Glacier FarmMedia COVID-19 & the Farm

Experts

 

The Good, Bad & Ugly

The Good, Bad & Ugly

The Good: January canola futures started the day on a weaker note, but rallied during the session to close up C$4.20 per tonne and settle at C$1009.80 per tonne. This breaks the string of losing sessions last week and keep canola in the recent trading range. Many participants in the January contract have rolled their positions to the March contract which was up C$4.10 per tonne to close at C$984 per tonne. Cash prices have across the Prairies remained relatively stable through the recent volatility, which indicates that the tight stocks situation in the Prairies continues to support the value of canola.

The Bad: The U.S. dollar was on a roll today as the dollar index rallied 0.22 per cent to close the day at 96.32 points. The U.S. dollar has taken a breather in the past two weeks as the the greenback has remained rangebound. The Canadian government has announced new policy guidance for the Bank of Canada, which adds in a labour market component to the clear inflation target of two per cent. On the other hand, the U.S. Federal Reserve is scrambling to slow the economy by increasing interest rates “sooner than later”. This should cause the dollar index to rally into 2022. The bad news is that will pressure commodity prices as a stronger dollar will make most commodities more expensive local currencies. Keep an eye on the U.S. dollar as we move into 2022!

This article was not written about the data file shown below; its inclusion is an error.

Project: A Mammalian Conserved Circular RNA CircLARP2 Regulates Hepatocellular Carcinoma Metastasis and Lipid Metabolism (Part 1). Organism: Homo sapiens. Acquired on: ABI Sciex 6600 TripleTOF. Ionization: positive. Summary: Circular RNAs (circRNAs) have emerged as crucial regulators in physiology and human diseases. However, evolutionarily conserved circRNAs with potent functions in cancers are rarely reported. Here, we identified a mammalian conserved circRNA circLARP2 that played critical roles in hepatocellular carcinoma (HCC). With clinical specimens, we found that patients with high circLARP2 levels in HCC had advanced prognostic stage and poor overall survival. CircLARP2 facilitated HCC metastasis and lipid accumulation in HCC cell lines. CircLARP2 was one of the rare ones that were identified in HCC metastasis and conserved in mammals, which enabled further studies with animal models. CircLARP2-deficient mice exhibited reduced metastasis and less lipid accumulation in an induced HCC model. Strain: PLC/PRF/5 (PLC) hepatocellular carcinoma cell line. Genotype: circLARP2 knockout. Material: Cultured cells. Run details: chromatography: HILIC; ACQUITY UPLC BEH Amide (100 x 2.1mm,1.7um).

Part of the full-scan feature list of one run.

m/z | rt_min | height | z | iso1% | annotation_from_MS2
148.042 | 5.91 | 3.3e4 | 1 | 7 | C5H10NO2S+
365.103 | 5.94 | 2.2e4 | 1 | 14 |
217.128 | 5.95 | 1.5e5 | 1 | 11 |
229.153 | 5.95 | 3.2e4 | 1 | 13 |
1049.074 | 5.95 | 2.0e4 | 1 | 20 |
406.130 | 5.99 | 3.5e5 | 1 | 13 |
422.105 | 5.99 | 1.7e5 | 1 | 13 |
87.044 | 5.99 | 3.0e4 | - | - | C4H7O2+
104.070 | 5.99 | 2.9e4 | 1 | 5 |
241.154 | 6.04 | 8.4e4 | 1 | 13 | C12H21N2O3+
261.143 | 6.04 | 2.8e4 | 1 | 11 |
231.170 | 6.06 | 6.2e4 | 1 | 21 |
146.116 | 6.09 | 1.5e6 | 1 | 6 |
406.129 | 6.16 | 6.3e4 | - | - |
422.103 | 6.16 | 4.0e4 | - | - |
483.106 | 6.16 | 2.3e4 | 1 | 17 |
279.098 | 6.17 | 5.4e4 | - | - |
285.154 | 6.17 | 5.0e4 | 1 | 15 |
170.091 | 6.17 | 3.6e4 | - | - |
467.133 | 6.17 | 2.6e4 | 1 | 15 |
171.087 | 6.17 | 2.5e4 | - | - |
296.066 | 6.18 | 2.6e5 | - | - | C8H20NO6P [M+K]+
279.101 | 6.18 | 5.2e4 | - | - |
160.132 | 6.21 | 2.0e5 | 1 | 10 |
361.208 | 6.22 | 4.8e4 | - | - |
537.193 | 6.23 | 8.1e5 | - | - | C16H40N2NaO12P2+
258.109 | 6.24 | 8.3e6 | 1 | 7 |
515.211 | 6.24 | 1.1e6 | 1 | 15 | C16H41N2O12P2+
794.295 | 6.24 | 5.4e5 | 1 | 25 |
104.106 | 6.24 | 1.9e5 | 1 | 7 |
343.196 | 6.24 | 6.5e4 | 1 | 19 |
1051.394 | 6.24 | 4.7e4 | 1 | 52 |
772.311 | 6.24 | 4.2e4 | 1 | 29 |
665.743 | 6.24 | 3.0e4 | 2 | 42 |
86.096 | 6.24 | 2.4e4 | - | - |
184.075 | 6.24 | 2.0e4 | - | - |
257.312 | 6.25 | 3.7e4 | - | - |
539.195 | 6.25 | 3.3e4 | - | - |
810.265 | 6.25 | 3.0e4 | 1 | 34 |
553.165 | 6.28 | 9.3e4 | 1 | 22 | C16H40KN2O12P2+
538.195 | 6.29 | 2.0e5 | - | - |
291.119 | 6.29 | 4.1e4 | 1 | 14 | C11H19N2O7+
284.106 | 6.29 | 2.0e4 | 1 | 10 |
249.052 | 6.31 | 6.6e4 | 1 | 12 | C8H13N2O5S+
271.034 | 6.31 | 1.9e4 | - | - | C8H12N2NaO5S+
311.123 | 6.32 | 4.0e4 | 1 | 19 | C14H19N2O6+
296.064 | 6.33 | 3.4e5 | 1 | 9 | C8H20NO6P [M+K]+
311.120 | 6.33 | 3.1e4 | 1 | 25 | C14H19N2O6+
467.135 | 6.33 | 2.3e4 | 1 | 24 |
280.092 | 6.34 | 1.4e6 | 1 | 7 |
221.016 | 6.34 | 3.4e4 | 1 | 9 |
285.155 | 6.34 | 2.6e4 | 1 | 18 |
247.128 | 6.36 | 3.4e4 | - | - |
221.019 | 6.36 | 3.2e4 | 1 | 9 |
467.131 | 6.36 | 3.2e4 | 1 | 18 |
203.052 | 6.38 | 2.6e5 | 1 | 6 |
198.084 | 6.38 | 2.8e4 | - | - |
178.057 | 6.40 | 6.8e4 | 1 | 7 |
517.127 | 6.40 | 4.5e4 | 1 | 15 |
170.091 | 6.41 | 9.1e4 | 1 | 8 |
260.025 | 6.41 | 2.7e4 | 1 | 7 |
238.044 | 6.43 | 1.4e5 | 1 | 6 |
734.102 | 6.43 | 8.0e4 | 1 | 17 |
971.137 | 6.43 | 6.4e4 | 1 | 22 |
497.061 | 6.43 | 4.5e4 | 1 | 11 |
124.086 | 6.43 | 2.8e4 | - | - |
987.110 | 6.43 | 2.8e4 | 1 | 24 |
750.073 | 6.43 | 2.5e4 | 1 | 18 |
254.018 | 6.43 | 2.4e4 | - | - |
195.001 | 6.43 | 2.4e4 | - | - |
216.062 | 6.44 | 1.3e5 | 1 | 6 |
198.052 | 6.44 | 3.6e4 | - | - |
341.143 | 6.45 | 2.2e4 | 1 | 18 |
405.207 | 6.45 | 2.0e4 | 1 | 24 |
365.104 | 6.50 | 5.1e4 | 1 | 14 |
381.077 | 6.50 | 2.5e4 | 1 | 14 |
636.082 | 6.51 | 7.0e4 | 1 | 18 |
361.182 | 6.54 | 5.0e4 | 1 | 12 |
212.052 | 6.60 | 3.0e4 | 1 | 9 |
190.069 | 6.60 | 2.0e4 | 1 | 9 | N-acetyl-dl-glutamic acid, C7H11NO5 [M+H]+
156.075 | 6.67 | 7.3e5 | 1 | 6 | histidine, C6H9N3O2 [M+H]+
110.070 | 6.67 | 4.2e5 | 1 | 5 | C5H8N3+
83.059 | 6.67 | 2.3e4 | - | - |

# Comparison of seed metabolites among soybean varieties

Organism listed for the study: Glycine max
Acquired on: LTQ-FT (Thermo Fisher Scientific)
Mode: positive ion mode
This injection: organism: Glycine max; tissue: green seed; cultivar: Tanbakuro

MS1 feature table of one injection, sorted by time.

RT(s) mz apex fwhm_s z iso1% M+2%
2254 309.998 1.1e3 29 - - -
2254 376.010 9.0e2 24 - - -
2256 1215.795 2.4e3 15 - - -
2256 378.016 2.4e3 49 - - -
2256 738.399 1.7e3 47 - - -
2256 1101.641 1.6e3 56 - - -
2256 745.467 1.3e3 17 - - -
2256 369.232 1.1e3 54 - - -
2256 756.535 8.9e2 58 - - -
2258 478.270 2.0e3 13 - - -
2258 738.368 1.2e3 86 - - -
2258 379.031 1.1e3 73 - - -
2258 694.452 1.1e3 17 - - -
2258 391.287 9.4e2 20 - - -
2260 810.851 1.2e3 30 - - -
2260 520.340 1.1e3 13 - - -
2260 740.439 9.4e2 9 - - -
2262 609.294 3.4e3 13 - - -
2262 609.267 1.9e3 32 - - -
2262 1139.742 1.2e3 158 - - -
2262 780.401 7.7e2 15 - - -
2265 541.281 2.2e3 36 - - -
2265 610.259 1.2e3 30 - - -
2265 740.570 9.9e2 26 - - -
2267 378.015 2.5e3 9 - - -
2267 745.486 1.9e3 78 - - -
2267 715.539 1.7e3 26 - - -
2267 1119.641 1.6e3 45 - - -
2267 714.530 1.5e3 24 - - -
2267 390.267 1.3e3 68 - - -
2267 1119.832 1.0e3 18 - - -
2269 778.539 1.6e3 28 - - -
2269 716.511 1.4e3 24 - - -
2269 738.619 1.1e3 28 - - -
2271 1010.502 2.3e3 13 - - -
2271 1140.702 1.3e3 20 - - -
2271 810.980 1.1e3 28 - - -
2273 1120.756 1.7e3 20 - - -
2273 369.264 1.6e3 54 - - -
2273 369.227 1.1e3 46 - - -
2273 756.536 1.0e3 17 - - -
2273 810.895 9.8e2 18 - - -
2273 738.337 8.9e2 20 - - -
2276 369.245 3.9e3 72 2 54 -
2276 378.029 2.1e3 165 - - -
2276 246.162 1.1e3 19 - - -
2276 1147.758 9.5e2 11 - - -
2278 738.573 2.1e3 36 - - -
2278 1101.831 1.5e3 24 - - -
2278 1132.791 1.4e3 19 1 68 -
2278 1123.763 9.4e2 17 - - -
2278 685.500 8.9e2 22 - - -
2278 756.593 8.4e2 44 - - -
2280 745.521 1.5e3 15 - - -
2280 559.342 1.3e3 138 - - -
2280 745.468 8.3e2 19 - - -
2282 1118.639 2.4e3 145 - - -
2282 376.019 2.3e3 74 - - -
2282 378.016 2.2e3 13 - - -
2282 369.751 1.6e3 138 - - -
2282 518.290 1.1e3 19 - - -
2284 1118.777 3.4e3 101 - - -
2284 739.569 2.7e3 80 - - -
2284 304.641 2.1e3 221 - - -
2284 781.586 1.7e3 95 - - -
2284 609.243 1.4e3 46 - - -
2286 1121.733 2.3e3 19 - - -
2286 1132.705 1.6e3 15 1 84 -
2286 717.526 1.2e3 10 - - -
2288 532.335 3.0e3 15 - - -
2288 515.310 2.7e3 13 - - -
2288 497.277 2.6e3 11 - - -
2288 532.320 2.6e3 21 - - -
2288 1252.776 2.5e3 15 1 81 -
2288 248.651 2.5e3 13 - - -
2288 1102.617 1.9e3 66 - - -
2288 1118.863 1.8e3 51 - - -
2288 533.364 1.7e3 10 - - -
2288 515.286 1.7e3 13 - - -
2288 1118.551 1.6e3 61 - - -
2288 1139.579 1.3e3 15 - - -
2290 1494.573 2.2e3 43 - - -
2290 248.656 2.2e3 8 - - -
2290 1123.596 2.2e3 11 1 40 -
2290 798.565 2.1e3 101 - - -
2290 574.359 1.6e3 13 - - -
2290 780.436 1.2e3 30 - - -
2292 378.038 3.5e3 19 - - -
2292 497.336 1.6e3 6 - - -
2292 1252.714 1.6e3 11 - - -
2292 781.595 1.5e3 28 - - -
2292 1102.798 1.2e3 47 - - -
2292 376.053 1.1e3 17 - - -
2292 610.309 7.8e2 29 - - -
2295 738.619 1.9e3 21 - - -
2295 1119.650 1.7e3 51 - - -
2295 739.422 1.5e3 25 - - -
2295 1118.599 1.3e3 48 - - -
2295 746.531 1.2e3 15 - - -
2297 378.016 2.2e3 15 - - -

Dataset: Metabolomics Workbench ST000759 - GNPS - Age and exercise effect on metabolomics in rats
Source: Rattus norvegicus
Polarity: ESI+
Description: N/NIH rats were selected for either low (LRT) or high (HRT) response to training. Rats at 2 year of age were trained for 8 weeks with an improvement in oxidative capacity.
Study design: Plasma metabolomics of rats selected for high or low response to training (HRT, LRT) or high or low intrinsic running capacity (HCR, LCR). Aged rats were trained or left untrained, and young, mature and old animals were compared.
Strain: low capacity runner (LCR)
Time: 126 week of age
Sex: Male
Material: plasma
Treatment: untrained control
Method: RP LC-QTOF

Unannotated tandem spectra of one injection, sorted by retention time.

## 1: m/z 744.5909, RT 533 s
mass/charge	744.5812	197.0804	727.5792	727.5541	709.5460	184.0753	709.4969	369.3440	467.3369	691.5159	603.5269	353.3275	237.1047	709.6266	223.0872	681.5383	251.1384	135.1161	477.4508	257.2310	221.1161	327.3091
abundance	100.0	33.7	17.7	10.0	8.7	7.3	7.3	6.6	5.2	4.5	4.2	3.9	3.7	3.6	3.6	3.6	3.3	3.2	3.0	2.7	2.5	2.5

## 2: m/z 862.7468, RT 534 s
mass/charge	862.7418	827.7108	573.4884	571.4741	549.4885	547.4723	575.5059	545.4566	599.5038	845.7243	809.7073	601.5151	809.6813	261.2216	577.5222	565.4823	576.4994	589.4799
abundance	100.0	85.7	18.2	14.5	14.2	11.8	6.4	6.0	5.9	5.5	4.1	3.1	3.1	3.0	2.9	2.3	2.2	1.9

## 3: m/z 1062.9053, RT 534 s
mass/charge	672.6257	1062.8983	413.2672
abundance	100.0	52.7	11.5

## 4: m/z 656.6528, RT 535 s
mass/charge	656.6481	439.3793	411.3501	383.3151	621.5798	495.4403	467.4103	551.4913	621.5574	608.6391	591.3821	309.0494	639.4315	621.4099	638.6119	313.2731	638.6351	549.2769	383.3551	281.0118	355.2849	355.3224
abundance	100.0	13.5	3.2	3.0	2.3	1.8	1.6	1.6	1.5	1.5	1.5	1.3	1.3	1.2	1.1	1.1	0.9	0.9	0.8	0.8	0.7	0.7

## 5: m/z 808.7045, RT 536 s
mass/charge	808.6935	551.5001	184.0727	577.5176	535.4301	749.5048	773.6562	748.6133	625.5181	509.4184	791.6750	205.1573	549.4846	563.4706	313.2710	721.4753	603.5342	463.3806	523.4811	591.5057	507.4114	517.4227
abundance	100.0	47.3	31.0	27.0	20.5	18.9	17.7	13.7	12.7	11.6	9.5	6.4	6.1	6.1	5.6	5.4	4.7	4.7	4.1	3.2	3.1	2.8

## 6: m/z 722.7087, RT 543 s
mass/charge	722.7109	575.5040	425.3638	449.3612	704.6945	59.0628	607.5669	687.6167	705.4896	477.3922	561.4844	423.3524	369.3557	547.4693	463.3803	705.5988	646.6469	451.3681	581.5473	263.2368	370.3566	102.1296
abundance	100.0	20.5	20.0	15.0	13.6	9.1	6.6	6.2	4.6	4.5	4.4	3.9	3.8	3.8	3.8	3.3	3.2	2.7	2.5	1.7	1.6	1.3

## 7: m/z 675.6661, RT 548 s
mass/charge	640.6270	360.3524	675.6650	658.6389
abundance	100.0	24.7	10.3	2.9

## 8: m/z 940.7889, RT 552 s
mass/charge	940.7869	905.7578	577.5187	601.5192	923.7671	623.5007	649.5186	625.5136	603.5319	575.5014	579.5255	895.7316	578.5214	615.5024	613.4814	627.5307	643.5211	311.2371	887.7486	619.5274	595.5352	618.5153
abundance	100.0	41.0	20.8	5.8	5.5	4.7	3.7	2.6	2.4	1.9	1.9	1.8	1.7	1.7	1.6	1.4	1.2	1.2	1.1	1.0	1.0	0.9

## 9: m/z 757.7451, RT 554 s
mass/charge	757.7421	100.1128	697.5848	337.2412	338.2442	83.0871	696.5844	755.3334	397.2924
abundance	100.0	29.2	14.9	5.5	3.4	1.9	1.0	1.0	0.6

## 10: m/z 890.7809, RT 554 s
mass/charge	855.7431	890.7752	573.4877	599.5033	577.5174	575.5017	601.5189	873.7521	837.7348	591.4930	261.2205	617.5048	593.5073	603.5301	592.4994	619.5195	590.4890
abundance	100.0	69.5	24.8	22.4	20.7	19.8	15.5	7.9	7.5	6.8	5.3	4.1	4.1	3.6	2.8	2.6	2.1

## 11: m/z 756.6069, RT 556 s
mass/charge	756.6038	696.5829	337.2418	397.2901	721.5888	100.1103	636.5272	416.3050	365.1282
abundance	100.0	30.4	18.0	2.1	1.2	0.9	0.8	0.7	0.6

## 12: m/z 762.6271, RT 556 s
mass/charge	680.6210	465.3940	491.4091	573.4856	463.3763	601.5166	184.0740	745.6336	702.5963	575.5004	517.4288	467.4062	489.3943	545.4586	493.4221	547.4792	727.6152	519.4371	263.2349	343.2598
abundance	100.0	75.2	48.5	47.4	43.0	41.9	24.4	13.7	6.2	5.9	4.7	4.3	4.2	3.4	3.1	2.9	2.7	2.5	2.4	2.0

The Ugly: Don’t look now, but lumber is back. With the imposition of new duties on Canadian lumber and increasing demand for houses prices have moved higher since hitting a low in mid-August. Lumber has been often cited as the poster child for high prices curing high price, but the narrative has changed since the middle of November. Prices have more than doubled from the August lows and is now US$1,114.30 per thousand board feet. Remember the U.S. CPI number for November was 6.8 per cent, with lumber prices one of the contributors to increased housing costs. Inflation is alive and well in the U.S. economy.